If Scotland’s defeat to a Netherlands side who made it to the quarter-finals of the Women’s World Cup and only exited after they came up against eventual winners Spain did not offer any real surprises on Friday, there was nevertheless a weary raising of the eyebrows at just how cheaply Pedro Martinez Losa’s side were undone.

The defending was woeful at times, just as it was against England and against Belgium.

Ahead of Tuesday night’s game at Hampden, it is difficult to see just where Scotland go to try and inspire a result that would give them some kind of encouragement in their group of Nations League A-listers.

To that end it was always going to be a difficult ask for Scotland to compete against teams who are ranked considerably higher. When the draw was first made Caroline Weir was effusive about the opportunity for Scotland to test just exactly what their level is and where they are at making the point, rightly, that if you want to compete at major tournaments then this is the quality that you can expect to come up against.

The problem for Martinez Losa is that it was always going to be a daunting ask with a squad of players fully fit and available.

The loss of Weir after she suffered an ACL injury is impossible to quantify. One colleague described the Real Madrid midfielder as a ‘Rolls Royce’ of a player and it would be difficult to argue; graceful, elegant, composed and genuinely in the elite level bracket, Scotland were always going to suffer without her.

READ MORE: Scotland suffer miserable Nations League defeat to Netherlands

But throw in the absence too of Emma Watson, Sam Kerr and Erin Cuthbert and Scotland simply do not have sufficient depth and quality to compensate for their absence.

It is notable too, that, just on the men’s side, having players performing in top level leagues is massive to the fortunes of the national side. So without a Real Madrid player, a Manchester United player, a Bayern Munich player and a Chelsea player, Scotland were always going to be significantly more vulnerable.

Cuthbert could well be back for Tuesday’s game after missing all three of of the opening Nations League games but it already feels like the campaign has gotten away from Martinez Losa’s side.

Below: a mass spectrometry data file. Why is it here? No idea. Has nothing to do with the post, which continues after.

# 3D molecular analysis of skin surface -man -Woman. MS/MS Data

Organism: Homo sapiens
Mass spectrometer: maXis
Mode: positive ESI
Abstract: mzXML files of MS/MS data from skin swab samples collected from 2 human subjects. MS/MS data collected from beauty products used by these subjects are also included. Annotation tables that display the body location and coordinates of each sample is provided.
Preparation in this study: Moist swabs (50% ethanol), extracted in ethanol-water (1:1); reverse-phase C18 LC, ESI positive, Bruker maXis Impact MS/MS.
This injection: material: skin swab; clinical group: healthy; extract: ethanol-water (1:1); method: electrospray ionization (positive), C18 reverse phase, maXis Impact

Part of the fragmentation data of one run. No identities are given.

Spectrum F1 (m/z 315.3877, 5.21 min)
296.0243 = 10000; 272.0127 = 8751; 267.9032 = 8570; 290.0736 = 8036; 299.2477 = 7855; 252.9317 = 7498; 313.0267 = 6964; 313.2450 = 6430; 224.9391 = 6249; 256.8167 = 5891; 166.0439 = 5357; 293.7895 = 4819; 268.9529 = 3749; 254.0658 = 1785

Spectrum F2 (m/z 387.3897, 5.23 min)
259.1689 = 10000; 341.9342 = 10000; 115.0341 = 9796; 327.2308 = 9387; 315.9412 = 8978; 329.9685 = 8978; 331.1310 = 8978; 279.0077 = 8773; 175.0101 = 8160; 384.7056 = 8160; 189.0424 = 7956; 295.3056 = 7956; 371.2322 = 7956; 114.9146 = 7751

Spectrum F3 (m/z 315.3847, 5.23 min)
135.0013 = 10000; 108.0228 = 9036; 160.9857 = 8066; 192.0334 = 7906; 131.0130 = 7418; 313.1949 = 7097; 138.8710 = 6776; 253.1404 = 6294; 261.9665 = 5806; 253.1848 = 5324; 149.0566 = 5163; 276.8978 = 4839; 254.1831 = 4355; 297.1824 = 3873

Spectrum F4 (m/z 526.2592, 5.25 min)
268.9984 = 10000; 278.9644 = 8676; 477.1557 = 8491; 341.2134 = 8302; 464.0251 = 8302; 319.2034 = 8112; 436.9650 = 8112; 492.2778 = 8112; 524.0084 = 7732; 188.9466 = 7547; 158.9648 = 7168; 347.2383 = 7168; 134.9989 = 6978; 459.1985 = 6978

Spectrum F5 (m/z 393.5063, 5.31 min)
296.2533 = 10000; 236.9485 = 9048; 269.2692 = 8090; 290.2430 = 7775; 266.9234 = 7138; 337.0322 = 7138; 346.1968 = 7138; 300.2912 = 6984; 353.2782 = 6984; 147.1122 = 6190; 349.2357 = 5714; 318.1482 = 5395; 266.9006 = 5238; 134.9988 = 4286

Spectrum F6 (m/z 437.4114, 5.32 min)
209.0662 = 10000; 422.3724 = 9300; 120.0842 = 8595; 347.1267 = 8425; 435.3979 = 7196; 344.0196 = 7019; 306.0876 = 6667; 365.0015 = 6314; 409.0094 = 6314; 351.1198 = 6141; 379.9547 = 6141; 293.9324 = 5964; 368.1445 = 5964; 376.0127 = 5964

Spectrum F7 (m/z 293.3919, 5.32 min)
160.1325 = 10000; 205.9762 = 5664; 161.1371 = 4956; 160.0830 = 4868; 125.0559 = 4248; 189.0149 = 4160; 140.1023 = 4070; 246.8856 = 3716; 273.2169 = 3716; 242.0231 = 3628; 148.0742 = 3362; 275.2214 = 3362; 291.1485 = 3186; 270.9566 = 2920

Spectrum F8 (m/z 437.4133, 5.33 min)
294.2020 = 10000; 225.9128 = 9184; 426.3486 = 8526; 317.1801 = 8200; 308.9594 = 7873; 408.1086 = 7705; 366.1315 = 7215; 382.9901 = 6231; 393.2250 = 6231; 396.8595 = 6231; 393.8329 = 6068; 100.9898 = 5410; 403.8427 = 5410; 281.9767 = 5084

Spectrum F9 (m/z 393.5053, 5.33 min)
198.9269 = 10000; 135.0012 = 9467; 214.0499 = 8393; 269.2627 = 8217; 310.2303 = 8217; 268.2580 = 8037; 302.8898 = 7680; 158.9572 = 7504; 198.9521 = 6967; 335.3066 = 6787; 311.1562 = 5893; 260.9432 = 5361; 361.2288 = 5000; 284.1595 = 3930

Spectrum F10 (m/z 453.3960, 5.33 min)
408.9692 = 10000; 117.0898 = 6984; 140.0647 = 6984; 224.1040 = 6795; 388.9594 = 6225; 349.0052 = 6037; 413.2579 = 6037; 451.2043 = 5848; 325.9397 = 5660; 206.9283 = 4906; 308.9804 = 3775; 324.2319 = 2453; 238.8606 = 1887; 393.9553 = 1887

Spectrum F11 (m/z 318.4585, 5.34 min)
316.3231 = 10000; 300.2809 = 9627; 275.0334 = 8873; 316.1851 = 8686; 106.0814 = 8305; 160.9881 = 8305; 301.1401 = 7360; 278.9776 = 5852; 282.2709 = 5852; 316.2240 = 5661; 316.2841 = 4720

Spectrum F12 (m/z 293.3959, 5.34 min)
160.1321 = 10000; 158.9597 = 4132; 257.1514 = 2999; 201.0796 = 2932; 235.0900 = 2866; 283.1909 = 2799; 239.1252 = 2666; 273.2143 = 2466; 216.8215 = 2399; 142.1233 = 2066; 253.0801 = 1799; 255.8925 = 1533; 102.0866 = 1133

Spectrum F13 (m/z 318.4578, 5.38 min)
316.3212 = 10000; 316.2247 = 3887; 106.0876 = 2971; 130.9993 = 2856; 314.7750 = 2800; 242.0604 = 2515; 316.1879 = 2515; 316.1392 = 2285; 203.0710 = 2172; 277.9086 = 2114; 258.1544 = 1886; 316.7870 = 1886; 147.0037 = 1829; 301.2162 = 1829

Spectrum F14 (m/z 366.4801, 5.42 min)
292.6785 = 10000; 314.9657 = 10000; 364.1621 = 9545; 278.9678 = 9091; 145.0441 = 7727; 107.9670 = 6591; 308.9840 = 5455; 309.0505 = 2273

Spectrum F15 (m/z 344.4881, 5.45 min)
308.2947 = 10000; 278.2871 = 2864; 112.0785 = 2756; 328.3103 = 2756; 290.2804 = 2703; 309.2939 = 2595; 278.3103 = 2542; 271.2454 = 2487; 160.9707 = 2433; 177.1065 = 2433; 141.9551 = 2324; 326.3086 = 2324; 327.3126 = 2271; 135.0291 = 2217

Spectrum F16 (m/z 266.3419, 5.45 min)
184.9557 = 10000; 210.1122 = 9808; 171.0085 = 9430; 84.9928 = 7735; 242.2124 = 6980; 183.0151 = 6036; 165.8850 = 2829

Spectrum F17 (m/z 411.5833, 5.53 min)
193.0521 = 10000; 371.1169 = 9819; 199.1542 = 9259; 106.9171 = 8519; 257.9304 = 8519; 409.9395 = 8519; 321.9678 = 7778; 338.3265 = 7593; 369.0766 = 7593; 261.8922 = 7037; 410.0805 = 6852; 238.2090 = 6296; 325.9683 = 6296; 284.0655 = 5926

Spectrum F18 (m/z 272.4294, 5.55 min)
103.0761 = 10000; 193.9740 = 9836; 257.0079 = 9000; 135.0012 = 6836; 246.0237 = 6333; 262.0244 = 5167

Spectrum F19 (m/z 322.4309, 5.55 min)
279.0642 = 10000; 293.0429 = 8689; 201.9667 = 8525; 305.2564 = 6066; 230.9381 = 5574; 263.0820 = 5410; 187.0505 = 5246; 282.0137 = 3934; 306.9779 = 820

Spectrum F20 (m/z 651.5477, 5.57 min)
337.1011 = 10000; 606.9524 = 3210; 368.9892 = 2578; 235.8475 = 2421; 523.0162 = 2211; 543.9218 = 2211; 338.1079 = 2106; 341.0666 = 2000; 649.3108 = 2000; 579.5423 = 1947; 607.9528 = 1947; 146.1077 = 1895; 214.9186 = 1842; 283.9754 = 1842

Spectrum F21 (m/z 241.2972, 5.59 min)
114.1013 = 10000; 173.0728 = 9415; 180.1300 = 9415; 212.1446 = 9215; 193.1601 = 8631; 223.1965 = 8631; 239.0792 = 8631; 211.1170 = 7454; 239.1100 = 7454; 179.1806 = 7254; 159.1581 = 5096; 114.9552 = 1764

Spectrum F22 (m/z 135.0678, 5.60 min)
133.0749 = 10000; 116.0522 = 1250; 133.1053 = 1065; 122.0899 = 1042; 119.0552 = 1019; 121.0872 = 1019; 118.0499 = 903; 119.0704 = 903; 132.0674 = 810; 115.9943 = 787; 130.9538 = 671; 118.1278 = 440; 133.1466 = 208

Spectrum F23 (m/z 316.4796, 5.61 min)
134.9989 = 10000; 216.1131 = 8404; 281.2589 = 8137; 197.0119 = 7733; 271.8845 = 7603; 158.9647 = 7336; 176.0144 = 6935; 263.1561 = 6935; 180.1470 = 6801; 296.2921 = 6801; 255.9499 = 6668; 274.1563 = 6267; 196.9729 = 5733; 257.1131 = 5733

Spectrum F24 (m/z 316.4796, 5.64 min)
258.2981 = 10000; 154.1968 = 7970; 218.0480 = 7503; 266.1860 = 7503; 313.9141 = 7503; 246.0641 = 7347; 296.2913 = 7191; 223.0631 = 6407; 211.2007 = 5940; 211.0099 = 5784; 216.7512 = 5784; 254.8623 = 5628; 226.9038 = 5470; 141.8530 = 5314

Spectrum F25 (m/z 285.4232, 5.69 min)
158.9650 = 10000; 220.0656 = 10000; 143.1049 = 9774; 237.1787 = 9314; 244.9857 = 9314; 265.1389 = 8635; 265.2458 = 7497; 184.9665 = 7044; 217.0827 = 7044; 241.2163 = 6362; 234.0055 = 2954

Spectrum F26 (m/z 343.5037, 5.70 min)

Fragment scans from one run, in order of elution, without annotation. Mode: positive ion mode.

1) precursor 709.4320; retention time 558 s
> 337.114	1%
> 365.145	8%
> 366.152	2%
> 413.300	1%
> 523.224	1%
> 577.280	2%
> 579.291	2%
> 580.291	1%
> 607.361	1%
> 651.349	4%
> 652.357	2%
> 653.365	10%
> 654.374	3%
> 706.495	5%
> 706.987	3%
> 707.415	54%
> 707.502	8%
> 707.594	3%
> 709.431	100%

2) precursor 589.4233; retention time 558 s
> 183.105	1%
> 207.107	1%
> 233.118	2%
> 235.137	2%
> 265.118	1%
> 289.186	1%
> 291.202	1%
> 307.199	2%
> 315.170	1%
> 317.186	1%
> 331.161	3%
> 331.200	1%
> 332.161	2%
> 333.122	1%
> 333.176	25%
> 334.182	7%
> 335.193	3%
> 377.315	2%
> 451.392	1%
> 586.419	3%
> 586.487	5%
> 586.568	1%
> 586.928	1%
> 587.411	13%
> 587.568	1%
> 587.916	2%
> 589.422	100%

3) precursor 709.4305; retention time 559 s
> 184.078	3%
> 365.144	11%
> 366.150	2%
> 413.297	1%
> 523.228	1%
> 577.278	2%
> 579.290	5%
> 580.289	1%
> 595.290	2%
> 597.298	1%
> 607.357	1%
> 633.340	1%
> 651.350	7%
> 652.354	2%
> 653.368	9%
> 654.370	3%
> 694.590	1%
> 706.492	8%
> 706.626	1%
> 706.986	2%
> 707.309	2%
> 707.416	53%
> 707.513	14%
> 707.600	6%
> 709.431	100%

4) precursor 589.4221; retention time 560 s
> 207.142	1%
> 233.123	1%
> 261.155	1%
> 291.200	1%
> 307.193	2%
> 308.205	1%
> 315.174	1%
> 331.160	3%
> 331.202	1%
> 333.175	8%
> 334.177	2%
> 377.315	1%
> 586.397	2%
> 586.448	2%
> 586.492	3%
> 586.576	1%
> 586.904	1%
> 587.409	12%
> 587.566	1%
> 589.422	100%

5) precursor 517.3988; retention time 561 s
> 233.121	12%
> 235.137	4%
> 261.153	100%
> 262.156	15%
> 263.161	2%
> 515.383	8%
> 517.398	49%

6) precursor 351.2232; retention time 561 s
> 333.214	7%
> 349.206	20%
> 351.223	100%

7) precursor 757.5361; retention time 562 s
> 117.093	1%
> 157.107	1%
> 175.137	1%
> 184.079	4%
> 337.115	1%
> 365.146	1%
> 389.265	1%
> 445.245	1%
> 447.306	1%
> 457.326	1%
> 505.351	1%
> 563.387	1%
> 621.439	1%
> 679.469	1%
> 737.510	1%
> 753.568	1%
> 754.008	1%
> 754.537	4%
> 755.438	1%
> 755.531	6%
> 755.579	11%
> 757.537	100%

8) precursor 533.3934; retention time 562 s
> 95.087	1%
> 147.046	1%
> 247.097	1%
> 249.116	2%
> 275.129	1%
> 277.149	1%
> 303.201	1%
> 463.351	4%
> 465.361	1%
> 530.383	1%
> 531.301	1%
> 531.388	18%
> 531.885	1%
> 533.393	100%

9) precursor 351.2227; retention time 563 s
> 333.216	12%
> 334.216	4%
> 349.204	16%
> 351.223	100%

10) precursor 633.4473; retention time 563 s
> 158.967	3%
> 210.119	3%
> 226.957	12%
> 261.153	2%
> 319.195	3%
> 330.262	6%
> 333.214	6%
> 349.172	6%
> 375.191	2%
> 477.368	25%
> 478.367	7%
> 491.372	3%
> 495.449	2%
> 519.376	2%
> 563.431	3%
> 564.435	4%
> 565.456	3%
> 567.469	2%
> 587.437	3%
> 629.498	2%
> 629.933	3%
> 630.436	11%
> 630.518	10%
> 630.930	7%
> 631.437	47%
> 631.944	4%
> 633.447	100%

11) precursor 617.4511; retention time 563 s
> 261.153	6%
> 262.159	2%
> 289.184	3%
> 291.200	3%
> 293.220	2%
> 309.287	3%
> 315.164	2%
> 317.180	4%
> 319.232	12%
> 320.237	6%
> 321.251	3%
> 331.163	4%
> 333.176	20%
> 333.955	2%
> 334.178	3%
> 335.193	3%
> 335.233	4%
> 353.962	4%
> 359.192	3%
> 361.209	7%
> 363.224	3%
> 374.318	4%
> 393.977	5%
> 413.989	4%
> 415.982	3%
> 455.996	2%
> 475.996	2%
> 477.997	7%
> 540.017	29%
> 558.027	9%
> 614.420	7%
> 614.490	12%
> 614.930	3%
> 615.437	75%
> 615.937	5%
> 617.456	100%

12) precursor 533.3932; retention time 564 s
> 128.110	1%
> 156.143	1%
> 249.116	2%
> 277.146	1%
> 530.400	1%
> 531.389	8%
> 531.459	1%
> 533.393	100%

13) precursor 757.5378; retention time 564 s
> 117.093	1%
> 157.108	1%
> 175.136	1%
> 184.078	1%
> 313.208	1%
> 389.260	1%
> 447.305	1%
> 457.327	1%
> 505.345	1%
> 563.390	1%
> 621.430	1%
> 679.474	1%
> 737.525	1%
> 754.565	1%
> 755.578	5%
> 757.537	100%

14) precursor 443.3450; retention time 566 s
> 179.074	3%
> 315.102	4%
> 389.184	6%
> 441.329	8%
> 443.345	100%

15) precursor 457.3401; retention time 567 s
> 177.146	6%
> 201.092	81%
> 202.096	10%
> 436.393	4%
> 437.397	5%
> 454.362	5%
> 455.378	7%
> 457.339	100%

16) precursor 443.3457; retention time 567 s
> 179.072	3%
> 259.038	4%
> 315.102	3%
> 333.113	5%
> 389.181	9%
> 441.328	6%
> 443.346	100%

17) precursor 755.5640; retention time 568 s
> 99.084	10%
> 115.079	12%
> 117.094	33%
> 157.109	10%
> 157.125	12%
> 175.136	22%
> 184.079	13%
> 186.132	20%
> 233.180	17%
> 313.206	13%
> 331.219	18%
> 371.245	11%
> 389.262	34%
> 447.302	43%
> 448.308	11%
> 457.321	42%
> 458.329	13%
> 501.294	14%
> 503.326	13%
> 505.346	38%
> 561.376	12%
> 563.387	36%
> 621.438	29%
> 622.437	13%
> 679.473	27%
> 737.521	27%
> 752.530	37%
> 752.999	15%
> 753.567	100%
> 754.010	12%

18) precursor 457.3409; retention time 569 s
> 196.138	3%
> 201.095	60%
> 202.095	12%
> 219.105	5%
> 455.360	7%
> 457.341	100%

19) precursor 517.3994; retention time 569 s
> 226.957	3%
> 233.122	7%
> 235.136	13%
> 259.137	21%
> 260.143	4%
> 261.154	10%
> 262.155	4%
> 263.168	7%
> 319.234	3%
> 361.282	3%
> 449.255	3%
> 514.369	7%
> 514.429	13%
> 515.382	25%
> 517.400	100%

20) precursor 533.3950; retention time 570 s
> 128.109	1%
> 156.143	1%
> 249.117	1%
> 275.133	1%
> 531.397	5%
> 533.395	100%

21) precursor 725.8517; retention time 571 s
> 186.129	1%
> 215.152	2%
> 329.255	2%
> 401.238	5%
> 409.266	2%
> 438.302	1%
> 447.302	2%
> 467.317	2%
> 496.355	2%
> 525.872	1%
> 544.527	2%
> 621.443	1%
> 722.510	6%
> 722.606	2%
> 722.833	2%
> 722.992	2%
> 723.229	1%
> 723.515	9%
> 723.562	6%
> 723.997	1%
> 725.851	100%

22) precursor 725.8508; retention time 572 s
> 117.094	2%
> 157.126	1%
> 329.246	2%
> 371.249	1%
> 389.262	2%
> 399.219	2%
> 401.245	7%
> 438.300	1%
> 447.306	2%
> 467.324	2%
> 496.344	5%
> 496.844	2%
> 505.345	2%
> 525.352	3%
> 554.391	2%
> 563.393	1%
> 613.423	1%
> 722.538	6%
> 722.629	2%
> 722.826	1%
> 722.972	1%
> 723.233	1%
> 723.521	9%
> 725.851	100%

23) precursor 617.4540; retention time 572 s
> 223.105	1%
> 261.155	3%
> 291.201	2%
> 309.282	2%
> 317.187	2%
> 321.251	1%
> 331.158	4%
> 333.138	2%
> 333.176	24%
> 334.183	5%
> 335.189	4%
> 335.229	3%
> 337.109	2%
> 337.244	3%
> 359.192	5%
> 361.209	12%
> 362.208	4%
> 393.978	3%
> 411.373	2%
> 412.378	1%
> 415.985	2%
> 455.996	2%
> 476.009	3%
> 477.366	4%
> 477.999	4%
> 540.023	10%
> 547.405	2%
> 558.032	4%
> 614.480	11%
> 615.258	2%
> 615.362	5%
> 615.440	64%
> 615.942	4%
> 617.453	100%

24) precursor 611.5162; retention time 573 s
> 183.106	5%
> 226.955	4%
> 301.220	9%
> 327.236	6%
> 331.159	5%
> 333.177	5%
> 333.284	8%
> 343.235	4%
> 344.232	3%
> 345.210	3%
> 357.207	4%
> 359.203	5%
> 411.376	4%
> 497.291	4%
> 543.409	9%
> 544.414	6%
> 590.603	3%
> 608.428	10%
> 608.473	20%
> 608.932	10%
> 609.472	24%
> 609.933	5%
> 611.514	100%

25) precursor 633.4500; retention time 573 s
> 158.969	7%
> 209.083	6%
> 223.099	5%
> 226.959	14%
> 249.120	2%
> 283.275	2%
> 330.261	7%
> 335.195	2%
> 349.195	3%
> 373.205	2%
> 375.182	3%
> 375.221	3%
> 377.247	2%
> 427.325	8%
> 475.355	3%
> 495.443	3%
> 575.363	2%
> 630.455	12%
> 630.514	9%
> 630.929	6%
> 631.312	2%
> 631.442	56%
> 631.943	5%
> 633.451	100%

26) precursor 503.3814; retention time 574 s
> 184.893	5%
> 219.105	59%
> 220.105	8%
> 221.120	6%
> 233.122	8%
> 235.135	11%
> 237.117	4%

As national sides across Europe have started to reap the benefits of the work that has gone into grassroots girls football across the last decade, it is all too apparent that Scotland lag significantly behind. Can there really be an expectation then that they have the means to go and compete at the Euros at World Cups?

The game in Holland drew in a capacity crowd, albeit of just 14,000 in the small Gofferstadion stadium. England packed out the Stadium of Light last month as they hosted Scotland. When The Netherlands arrive in Glasgow to take on Scotland at Hampden on Tuesday night the likelihood is that the attendance will struggle to hit five figures. The optics of that, however it is dressed up, do not look good.

How that is addressed is a question that has to be asked and seriously considered. Free tickets to schools and youth football clubs can only go so far. There has to be a proper strategy to generate more interest in the women’s national game and also to open up development pathways.

The likes of Watson, who at just 17, made the move to Manchester United on the back of a strong season with Rangers, and the performance of 18-year-old Kirsty MacLean against Holland would underline that Scotland are producing players.

But with a top flight league that is essentially split into three with most teams still struggling to offer professional contracts - and those that do are often financially so weak that players cannot afford to take them - then the game runs the risk of being left behind.

If Scotland are serious about making it to major tournaments then it is imperative that the domestic standard is raised in order to facilitate the fortunes of the national side.


Just two months after a FIFA Women’s World Cup which broke attendance records and viewing figures, the same old issues remain at the heart of the women’s game.

Senior members of the Jamaica squad put out a statement last weekend saying they had been forced to take a “drastic stance” in an move to end the “constant mistreatment” from their governing body.

They claimed that they had not been paid for their participation at the tournament although Jamaica have since insisted that the players have been paid.

It is incumbent on the game’s governing body that they ensure players are paid directly for their participation rather than funds going straight to member associations. It is the only way to ensure that players are appropriately compensated for their efforts. 


Lisa Evans hit the 100-cap mark when she came off the bench during the 4-0 defeat to Holland on Friday night, one of the few positives on a fairly forgettable evening.

The midfielder was part of a the first generation of Scottish players to make their mark in a professional context and the first to get the country to major tournaments.

Evans was also outspoken at what she felt was the lack of professionalism within the national team as they struggled to build on the momentum of the 2019 Women’s World Cup.

Her influence still runs deep within the national side.